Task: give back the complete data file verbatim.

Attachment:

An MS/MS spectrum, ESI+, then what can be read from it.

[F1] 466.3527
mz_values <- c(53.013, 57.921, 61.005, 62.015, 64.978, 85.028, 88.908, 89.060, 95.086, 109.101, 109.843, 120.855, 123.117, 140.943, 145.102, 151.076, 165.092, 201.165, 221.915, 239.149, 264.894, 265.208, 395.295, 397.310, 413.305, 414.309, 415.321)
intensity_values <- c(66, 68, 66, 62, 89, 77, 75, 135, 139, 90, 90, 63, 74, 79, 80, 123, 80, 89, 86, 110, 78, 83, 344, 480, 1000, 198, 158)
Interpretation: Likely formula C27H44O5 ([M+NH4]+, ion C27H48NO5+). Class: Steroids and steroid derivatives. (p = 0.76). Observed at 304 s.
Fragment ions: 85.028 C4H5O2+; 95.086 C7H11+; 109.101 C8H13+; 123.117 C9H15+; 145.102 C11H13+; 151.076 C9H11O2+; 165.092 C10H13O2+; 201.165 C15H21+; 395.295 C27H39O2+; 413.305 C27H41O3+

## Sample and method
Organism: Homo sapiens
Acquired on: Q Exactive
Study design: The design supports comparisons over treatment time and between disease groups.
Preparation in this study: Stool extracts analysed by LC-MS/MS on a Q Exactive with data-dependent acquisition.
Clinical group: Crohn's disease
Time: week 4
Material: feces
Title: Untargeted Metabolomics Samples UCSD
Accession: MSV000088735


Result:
An MS/MS spectrum, ESI+, then what can be read from it.

[F1] 466.3527
mz_values <- c(53.013, 57.921, 61.005, 62.015, 64.978, 85.028, 88.908, 89.060, 95.086, 109.101, 109.843, 120.855, 123.117, 140.943, 145.102, 151.076, 165.092, 201.165, 221.915, 239.149, 264.894, 265.208, 395.295, 397.310, 413.305, 414.309, 415.321)
intensity_values <- c(66, 68, 66, 62, 89, 77, 75, 135, 139, 90, 90, 63, 74, 79, 80, 123, 80, 89, 86, 110, 78, 83, 344, 480, 1000, 198, 158)
Interpretation: Likely formula C27H44O5 ([M+NH4]+, ion C27H48NO5+). Class: Steroids and steroid derivatives. (p = 0.76). Observed at 304 s.
Fragment ions: 85.028 C4H5O2+; 95.086 C7H11+; 109.101 C8H13+; 123.117 C9H15+; 145.102 C11H13+; 151.076 C9H11O2+; 165.092 C10H13O2+; 201.165 C15H21+; 395.295 C27H39O2+; 413.305 C27H41O3+

## Sample and method
Organism: Homo sapiens
Acquired on: Q Exactive
Study design: The design supports comparisons over treatment time and between disease groups.
Preparation in this study: Stool extracts analysed by LC-MS/MS on a Q Exactive with data-dependent acquisition.
Clinical group: Crohn's disease
Time: week 4
Material: feces
Title: Untargeted Metabolomics Samples UCSD
Accession: MSV000088735